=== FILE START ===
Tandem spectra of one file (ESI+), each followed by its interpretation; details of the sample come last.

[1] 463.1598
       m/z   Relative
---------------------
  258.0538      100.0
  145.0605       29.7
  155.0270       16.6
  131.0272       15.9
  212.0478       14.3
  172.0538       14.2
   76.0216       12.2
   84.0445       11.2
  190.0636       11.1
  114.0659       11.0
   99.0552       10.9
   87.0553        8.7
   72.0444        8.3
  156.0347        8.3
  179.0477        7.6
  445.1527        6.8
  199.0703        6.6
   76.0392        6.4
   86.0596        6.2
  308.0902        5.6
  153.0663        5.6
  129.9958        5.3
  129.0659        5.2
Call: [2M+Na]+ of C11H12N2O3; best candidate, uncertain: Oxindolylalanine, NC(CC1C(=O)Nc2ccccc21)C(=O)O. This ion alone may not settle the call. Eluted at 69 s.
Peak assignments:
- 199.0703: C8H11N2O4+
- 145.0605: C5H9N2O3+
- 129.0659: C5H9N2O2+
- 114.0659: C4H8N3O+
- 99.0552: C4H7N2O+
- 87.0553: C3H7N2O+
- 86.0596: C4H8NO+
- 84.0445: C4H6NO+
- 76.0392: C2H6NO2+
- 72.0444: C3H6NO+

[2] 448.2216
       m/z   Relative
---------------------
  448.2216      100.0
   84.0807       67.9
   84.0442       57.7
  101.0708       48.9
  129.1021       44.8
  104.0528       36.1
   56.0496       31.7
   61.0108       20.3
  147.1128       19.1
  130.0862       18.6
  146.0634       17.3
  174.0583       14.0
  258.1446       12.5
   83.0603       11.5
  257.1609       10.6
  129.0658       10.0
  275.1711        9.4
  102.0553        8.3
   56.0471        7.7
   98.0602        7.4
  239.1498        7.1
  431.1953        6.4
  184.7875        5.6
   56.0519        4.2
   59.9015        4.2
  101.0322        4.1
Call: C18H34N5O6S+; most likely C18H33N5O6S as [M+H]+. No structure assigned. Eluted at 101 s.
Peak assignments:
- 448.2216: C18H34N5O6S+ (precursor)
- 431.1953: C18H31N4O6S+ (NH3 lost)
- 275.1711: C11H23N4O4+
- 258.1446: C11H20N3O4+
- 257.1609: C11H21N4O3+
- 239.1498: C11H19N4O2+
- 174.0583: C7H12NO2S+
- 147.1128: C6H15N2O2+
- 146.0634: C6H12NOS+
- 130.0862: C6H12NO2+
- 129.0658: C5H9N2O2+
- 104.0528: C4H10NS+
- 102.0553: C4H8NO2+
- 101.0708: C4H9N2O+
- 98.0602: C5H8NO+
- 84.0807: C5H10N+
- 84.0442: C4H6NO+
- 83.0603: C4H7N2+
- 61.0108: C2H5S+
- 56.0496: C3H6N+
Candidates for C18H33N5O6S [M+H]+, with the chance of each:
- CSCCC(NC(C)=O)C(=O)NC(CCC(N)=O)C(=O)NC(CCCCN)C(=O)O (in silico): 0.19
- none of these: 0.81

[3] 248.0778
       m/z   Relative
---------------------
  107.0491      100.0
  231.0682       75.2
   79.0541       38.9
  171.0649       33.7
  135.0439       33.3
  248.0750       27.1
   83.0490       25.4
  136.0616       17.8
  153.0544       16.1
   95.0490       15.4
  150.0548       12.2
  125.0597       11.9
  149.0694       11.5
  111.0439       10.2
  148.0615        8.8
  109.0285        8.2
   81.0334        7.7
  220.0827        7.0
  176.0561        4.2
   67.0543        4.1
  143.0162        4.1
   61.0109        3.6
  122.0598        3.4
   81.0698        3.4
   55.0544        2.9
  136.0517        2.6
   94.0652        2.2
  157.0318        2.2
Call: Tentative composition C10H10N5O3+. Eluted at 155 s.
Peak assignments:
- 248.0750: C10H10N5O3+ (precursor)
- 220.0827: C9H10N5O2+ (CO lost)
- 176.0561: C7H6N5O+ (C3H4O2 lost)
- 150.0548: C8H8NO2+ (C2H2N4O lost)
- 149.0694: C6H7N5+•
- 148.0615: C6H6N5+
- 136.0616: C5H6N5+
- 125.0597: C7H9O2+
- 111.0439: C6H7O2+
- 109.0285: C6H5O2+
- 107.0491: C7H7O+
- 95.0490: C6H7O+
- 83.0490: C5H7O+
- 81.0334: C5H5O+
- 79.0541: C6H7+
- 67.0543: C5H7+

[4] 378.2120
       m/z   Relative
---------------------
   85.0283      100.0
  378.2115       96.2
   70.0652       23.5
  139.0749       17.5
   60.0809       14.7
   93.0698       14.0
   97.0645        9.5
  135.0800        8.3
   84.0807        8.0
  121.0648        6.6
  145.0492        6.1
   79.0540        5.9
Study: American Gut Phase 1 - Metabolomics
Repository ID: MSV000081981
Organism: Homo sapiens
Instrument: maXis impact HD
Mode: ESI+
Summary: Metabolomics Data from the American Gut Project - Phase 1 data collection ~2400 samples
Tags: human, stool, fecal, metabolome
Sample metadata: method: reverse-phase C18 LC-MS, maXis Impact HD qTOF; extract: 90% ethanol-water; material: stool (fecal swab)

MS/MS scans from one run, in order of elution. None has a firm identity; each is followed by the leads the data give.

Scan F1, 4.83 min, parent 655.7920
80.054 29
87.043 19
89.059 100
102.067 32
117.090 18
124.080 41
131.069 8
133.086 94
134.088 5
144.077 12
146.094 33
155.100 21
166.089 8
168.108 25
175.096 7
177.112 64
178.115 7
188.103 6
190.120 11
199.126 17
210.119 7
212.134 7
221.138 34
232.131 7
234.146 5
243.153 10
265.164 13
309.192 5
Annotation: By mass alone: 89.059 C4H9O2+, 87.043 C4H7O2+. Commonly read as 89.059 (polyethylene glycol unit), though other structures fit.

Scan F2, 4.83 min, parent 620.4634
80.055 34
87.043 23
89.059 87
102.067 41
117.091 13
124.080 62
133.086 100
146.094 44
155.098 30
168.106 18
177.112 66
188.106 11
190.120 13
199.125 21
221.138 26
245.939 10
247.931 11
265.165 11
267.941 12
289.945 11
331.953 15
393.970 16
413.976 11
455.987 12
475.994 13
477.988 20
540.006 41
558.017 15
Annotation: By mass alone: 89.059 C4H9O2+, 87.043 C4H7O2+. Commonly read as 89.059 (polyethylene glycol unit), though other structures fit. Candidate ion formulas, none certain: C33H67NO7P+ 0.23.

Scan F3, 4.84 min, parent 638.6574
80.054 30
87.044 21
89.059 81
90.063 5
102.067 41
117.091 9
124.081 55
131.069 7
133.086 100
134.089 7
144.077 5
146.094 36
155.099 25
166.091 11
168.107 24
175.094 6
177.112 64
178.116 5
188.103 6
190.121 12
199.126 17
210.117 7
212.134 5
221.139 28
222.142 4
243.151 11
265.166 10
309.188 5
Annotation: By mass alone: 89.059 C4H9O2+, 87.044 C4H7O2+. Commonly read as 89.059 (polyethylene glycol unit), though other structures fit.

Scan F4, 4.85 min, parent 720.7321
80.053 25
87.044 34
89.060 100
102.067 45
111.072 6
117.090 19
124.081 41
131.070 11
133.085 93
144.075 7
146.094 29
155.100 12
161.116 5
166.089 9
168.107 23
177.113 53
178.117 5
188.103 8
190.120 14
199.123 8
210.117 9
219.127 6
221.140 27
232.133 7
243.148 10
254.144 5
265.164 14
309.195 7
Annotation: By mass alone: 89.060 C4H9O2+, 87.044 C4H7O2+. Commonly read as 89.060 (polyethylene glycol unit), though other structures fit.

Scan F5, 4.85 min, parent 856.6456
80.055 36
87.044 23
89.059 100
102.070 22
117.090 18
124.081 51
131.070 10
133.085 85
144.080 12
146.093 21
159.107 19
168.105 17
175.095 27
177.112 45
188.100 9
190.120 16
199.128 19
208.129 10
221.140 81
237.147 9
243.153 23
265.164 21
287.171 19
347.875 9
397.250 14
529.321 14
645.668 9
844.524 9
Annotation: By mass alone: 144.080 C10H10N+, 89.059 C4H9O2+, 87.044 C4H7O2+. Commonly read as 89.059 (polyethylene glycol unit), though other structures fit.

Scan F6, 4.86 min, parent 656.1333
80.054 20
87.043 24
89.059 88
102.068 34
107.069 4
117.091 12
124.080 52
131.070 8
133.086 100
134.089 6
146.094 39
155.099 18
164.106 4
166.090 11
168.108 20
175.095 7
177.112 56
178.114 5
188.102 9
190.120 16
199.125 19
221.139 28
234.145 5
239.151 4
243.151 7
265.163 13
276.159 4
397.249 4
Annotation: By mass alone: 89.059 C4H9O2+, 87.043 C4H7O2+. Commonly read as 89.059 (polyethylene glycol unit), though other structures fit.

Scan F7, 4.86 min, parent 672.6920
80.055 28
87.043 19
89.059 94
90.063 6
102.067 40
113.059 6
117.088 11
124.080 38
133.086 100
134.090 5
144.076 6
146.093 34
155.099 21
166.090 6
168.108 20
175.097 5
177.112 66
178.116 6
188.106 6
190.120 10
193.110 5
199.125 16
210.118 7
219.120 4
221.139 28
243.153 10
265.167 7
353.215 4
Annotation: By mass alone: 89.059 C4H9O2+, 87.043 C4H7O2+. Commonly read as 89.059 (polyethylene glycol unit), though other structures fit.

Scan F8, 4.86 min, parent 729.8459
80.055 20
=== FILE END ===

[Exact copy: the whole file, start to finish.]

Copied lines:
Tandem spectra of one file (ESI+), each followed by its interpretation; details of the sample come last.

[1] 463.1598
       m/z   Relative
---------------------
  258.0538      100.0
  145.0605       29.7
  155.0270       16.6
  131.0272       15.9
  212.0478       14.3
  172.0538       14.2
   76.0216       12.2
   84.0445       11.2
  190.0636       11.1
  114.0659       11.0
   99.0552       10.9
   87.0553        8.7
   72.0444        8.3
  156.0347        8.3
  179.0477        7.6
  445.1527        6.8
  199.0703        6.6
   76.0392        6.4
   86.0596        6.2
  308.0902        5.6
  153.0663        5.6
  129.9958        5.3
  129.0659        5.2
Call: [2M+Na]+ of C11H12N2O3; best candidate, uncertain: Oxindolylalanine, NC(CC1C(=O)Nc2ccccc21)C(=O)O. This ion alone may not settle the call. Eluted at 69 s.
Peak assignments:
- 199.0703: C8H11N2O4+
- 145.0605: C5H9N2O3+
- 129.0659: C5H9N2O2+
- 114.0659: C4H8N3O+
- 99.0552: C4H7N2O+
- 87.0553: C3H7N2O+
- 86.0596: C4H8NO+
- 84.0445: C4H6NO+
- 76.0392: C2H6NO2+
- 72.0444: C3H6NO+

[2] 448.2216
       m/z   Relative
---------------------
  448.2216      100.0
   84.0807       67.9
   84.0442       57.7
  101.0708       48.9
  129.1021       44.8
  104.0528       36.1
   56.0496       31.7
   61.0108       20.3
  147.1128       19.1
  130.0862       18.6
  146.0634       17.3
  174.0583       14.0
  258.1446       12.5
   83.0603       11.5
  257.1609       10.6
  129.0658       10.0
  275.1711        9.4
  102.0553        8.3
   56.0471        7.7
   98.0602        7.4
  239.1498        7.1
  431.1953        6.4
  184.7875        5.6
   56.0519        4.2
   59.9015        4.2
  101.0322        4.1
Call: C18H34N5O6S+; most likely C18H33N5O6S as [M+H]+. No structure assigned. Eluted at 101 s.
Peak assignments:
- 448.2216: C18H34N5O6S+ (precursor)
- 431.1953: C18H31N4O6S+ (NH3 lost)
- 275.1711: C11H23N4O4+
- 258.1446: C11H20N3O4+
- 257.1609: C11H21N4O3+
- 239.1498: C11H19N4O2+
- 174.0583: C7H12NO2S+
- 147.1128: C6H15N2O2+
- 146.0634: C6H12NOS+
- 130.0862: C6H12NO2+
- 129.0658: C5H9N2O2+
- 104.0528: C4H10NS+
- 102.0553: C4H8NO2+
- 101.0708: C4H9N2O+
- 98.0602: C5H8NO+
- 84.0807: C5H10N+
- 84.0442: C4H6NO+
- 83.0603: C4H7N2+
- 61.0108: C2H5S+
- 56.0496: C3H6N+
Candidates for C18H33N5O6S [M+H]+, with the chance of each:
- CSCCC(NC(C)=O)C(=O)NC(CCC(N)=O)C(=O)NC(CCCCN)C(=O)O (in silico): 0.19
- none of these: 0.81

[3] 248.0778
       m/z   Relative
---------------------
  107.0491      100.0
  231.0682       75.2
   79.0541       38.9
  171.0649       33.7
  135.0439       33.3
  248.0750       27.1
   83.0490       25.4
  136.0616       17.8
  153.0544       16.1
   95.0490       15.4
  150.0548       12.2
  125.0597       11.9
  149.0694       11.5
  111.0439       10.2
  148.0615        8.8
  109.0285        8.2
   81.0334        7.7
  220.0827        7.0
  176.0561        4.2
   67.0543        4.1
  143.0162        4.1
   61.0109        3.6
  122.0598        3.4
   81.0698        3.4
   55.0544        2.9
  136.0517        2.6
   94.0652        2.2
  157.0318        2.2
Call: Tentative composition C10H10N5O3+. Eluted at 155 s.
Peak assignments:
- 248.0750: C10H10N5O3+ (precursor)
- 220.0827: C9H10N5O2+ (CO lost)
- 176.0561: C7H6N5O+ (C3H4O2 lost)
- 150.0548: C8H8NO2+ (C2H2N4O lost)
- 149.0694: C6H7N5+•
- 148.0615: C6H6N5+
- 136.0616: C5H6N5+
- 125.0597: C7H9O2+
- 111.0439: C6H7O2+
- 109.0285: C6H5O2+
- 107.0491: C7H7O+
- 95.0490: C6H7O+
- 83.0490: C5H7O+
- 81.0334: C5H5O+
- 79.0541: C6H7+
- 67.0543: C5H7+

[4] 378.2120
       m/z   Relative
---------------------
   85.0283      100.0
  378.2115       96.2
   70.0652       23.5
  139.0749       17.5
   60.0809       14.7
   93.0698       14.0
   97.0645        9.5
  135.0800        8.3
   84.0807        8.0
  121.0648        6.6
  145.0492        6.1
   79.0540        5.9
Study: American Gut Phase 1 - Metabolomics
Repository ID: MSV000081981
Organism: Homo sapiens
Instrument: maXis impact HD
Mode: ESI+
Summary: Metabolomics Data from the American Gut Project - Phase 1 data collection ~2400 samples
Tags: human, stool, fecal, metabolome
Sample metadata: method: reverse-phase C18 LC-MS, maXis Impact HD qTOF; extract: 90% ethanol-water; material: stool (fecal swab)

MS/MS scans from one run, in order of elution. None has a firm identity; each is followed by the leads the data give.

Scan F1, 4.83 min, parent 655.7920
80.054 29
87.043 19
89.059 100
102.067 32
117.090 18
124.080 41
131.069 8
133.086 94
134.088 5
144.077 12
146.094 33
155.100 21
166.089 8
168.108 25
175.096 7
177.112 64
178.115 7
188.103 6
190.120 11
199.126 17
210.119 7
212.134 7
221.138 34
232.131 7
234.146 5
243.153 10
265.164 13
309.192 5
Annotation: By mass alone: 89.059 C4H9O2+, 87.043 C4H7O2+. Commonly read as 89.059 (polyethylene glycol unit), though other structures fit.

Scan F2, 4.83 min, parent 620.4634
80.055 34
87.043 23
89.059 87
102.067 41
117.091 13
124.080 62
133.086 100
146.094 44
155.098 30
168.106 18
177.112 66
188.106 11
190.120 13
199.125 21
221.138 26
245.939 10
247.931 11
265.165 11
267.941 12
289.945 11
331.953 15
393.970 16
413.976 11
455.987 12
475.994 13
477.988 20
540.006 41
558.017 15
Annotation: By mass alone: 89.059 C4H9O2+, 87.043 C4H7O2+. Commonly read as 89.059 (polyethylene glycol unit), though other structures fit. Candidate ion formulas, none certain: C33H67NO7P+ 0.23.

Scan F3, 4.84 min, parent 638.6574
80.054 30
87.044 21
89.059 81
90.063 5
102.067 41
117.091 9
124.081 55
131.069 7
133.086 100
134.089 7
144.077 5
146.094 36
155.099 25
166.091 11
168.107 24
175.094 6
177.112 64
178.116 5
188.103 6
190.121 12
199.126 17
210.117 7
212.134 5
221.139 28
222.142 4
243.151 11
265.166 10
309.188 5
Annotation: By mass alone: 89.059 C4H9O2+, 87.044 C4H7O2+. Commonly read as 89.059 (polyethylene glycol unit), though other structures fit.

Scan F4, 4.85 min, parent 720.7321
80.053 25
87.044 34
89.060 100
102.067 45
111.072 6
117.090 19
124.081 41
131.070 11
133.085 93
144.075 7
146.094 29
155.100 12
161.116 5
166.089 9
168.107 23
177.113 53
178.117 5
188.103 8
190.120 14
199.123 8
210.117 9
219.127 6
221.140 27
232.133 7
243.148 10
254.144 5
265.164 14
309.195 7
Annotation: By mass alone: 89.060 C4H9O2+, 87.044 C4H7O2+. Commonly read as 89.060 (polyethylene glycol unit), though other structures fit.

Scan F5, 4.85 min, parent 856.6456
80.055 36
87.044 23
89.059 100
102.070 22
117.090 18
124.081 51
131.070 10
133.085 85
144.080 12
146.093 21
159.107 19
168.105 17
175.095 27
177.112 45
188.100 9
190.120 16
199.128 19
208.129 10
221.140 81
237.147 9
243.153 23
265.164 21
287.171 19
347.875 9
397.250 14
529.321 14
645.668 9
844.524 9
Annotation: By mass alone: 144.080 C10H10N+, 89.059 C4H9O2+, 87.044 C4H7O2+. Commonly read as 89.059 (polyethylene glycol unit), though other structures fit.

Scan F6, 4.86 min, parent 656.1333
80.054 20
87.043 24
89.059 88
102.068 34
107.069 4
117.091 12
124.080 52
131.070 8
133.086 100
134.089 6
146.094 39
155.099 18
164.106 4
166.090 11
168.108 20
175.095 7
177.112 56
178.114 5
188.102 9
190.120 16
199.125 19
221.139 28
234.145 5
239.151 4
243.151 7
265.163 13
276.159 4
397.249 4
Annotation: By mass alone: 89.059 C4H9O2+, 87.043 C4H7O2+. Commonly read as 89.059 (polyethylene glycol unit), though other structures fit.

Scan F7, 4.86 min, parent 672.6920
80.055 28
87.043 19
89.059 94
90.063 6
102.067 40
113.059 6
117.088 11
124.080 38
133.086 100
134.090 5
144.076 6
146.093 34
155.099 21
166.090 6
168.108 20
175.097 5
177.112 66
178.116 6
188.106 6
190.120 10
193.110 5
199.125 16
210.118 7
219.120 4
221.139 28
243.153 10
265.167 7
353.215 4
Annotation: By mass alone: 89.059 C4H9O2+, 87.043 C4H7O2+. Commonly read as 89.059 (polyethylene glycol unit), though other structures fit.

Scan F8, 4.86 min, parent 729.8459
80.055 20